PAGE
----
My thoughts on How a Realist Hero Rebuilt the Kingdom

I was originally going to preface this with a lead in explaining the context and so on but I want to write something longer on that context so I’m not going to repeat myself. So, over the last few days I read a series of light novels, seven of an ongoing series, and I want to lay out my thoughts on them.

The series, the unwieldy title of which you can see above, revolves around a modern-day nineteen year old being transported to a fantasy world where he has been summoned as a legendary hero. Only it turns out he isn’t traditional hero material but he sure is clever as fuck (the book is part of a genre called Isekai, the protagonist is nearly always insufferably over-powered). He’s a super “realist” who so impresses the king that after two days the king makes Souma, the protagonist, the king instead and throws in an engagement to the princess as a bonus. The first four books deal with Souma recruiting people to aid him as he goes about solving the crises facing the kingdom, e.g. food shortages, corrupt nobility, etc. using mainly his powers of super bureaucracy. The next three books deal with expanding the story outside the initial kingdom and are more about developing the kingdom.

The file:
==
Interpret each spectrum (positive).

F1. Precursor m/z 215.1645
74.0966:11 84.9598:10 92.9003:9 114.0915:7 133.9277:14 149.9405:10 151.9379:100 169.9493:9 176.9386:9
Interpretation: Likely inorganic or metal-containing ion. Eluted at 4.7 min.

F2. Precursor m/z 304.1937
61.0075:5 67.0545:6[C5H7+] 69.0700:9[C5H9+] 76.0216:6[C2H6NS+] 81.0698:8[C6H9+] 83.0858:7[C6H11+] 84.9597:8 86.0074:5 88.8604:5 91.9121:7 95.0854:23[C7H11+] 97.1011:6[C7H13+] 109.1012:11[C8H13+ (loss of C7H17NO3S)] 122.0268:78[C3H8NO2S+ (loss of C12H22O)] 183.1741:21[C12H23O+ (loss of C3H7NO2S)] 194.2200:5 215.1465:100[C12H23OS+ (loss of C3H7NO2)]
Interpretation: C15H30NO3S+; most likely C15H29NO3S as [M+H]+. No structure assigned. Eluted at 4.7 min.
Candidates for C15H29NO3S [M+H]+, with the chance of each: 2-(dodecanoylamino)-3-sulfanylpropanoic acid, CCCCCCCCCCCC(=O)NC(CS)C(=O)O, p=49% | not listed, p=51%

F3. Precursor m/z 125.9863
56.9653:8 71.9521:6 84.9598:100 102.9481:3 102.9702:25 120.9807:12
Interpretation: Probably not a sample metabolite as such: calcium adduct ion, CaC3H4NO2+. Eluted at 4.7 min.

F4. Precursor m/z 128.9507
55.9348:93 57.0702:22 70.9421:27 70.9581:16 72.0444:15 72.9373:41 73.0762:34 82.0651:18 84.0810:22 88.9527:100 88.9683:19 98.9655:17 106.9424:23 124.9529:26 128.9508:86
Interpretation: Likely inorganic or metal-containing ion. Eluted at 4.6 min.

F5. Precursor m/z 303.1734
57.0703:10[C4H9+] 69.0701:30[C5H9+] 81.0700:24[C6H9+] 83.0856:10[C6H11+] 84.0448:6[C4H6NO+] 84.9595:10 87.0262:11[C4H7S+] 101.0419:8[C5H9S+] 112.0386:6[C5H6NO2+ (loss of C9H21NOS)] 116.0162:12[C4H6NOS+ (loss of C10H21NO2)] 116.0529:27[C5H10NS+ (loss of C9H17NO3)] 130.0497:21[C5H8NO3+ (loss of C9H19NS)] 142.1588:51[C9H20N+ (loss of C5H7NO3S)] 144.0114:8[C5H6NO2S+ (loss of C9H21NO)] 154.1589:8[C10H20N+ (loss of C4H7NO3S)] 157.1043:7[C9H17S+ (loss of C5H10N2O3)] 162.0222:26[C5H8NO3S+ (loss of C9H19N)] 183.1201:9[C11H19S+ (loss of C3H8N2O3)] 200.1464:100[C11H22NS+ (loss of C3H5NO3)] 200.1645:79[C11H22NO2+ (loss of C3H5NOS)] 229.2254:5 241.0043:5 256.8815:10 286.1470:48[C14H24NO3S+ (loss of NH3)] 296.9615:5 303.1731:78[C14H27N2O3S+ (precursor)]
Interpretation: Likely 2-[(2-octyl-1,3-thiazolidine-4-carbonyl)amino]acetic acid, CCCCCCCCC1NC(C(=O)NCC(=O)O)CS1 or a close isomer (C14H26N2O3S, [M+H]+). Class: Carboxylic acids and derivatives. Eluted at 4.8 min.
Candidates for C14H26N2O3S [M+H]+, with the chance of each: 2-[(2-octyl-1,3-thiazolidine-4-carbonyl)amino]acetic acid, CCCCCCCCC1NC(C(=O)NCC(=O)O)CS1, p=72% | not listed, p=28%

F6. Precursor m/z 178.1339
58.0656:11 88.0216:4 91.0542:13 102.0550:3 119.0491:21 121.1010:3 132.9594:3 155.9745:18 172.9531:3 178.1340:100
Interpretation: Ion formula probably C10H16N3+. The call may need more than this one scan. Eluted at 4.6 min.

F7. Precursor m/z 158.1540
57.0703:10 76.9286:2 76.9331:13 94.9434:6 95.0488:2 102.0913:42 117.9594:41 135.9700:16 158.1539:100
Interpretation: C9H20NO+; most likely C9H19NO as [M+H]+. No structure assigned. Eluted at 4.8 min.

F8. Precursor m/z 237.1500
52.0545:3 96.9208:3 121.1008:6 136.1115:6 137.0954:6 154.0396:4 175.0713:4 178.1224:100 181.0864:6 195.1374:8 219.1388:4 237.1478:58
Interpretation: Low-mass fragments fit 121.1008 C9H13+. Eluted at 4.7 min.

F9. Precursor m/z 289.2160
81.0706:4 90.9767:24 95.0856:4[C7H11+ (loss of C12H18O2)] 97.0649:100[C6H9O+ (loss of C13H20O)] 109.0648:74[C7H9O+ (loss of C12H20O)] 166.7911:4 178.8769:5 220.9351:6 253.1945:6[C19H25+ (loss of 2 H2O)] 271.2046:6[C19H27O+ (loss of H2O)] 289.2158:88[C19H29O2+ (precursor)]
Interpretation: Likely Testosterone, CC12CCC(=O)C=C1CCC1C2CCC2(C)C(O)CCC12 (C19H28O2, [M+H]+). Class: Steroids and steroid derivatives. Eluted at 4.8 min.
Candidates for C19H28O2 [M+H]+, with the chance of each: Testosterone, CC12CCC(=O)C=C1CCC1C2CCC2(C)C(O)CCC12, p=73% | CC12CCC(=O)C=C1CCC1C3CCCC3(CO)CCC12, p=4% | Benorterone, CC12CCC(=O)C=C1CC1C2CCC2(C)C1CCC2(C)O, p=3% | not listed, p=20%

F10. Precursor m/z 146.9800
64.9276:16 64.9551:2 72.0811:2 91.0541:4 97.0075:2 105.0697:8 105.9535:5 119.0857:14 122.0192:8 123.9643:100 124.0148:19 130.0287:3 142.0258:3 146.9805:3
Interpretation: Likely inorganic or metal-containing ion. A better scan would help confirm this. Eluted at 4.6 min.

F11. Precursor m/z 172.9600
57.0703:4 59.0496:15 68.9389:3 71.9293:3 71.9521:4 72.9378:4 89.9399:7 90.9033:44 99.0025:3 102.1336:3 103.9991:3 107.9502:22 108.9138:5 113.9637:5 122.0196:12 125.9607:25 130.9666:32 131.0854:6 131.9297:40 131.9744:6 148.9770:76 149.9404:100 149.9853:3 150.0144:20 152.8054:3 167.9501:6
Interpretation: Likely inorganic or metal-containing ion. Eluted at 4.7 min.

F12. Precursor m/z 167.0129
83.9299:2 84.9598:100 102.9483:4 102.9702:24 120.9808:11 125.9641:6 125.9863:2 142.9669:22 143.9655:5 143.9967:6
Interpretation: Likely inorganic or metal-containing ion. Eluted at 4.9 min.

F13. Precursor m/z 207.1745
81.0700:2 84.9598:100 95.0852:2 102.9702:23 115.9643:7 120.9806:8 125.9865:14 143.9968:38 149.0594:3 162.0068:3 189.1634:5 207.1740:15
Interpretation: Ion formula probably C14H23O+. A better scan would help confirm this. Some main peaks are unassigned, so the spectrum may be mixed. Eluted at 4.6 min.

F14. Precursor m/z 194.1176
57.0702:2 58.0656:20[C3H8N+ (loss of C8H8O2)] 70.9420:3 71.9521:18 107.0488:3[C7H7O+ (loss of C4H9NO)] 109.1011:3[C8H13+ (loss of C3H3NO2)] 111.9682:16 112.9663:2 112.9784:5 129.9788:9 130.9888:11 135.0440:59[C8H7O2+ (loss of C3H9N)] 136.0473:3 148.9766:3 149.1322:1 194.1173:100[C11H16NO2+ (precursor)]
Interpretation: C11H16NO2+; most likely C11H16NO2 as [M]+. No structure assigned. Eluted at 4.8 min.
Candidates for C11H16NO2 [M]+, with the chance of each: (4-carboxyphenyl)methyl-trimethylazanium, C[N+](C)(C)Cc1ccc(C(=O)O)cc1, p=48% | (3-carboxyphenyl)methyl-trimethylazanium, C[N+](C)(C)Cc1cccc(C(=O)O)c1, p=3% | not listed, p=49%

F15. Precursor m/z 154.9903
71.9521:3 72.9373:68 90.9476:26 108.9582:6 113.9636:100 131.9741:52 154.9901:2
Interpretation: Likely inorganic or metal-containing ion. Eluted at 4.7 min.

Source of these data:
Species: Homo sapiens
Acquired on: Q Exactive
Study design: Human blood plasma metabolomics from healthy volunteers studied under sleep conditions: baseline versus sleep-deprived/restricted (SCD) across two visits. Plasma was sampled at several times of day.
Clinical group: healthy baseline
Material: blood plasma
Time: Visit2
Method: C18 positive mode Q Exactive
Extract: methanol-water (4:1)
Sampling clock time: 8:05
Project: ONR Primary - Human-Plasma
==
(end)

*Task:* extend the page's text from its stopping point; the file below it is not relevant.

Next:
The story originally started out as a webnovel (which seem super popular in Asia, particularly in China). It’s been re-written and improved for the light novel volumes after the author landed themselves a contract. Even so the books feel sort of sloppily written. It’s hard to say if this is a feature of the original or a problem with the translation. In this case I think it’s an issue with the original. While it doesn’t happen all the time it happens frequently enough to piss me off a bit. Lazy shit like instead of describing a character they just compare them to (insert pop culture reference here). I’m sort of getting ahead of myself. But fuck it its late and this is largely off the top of my head.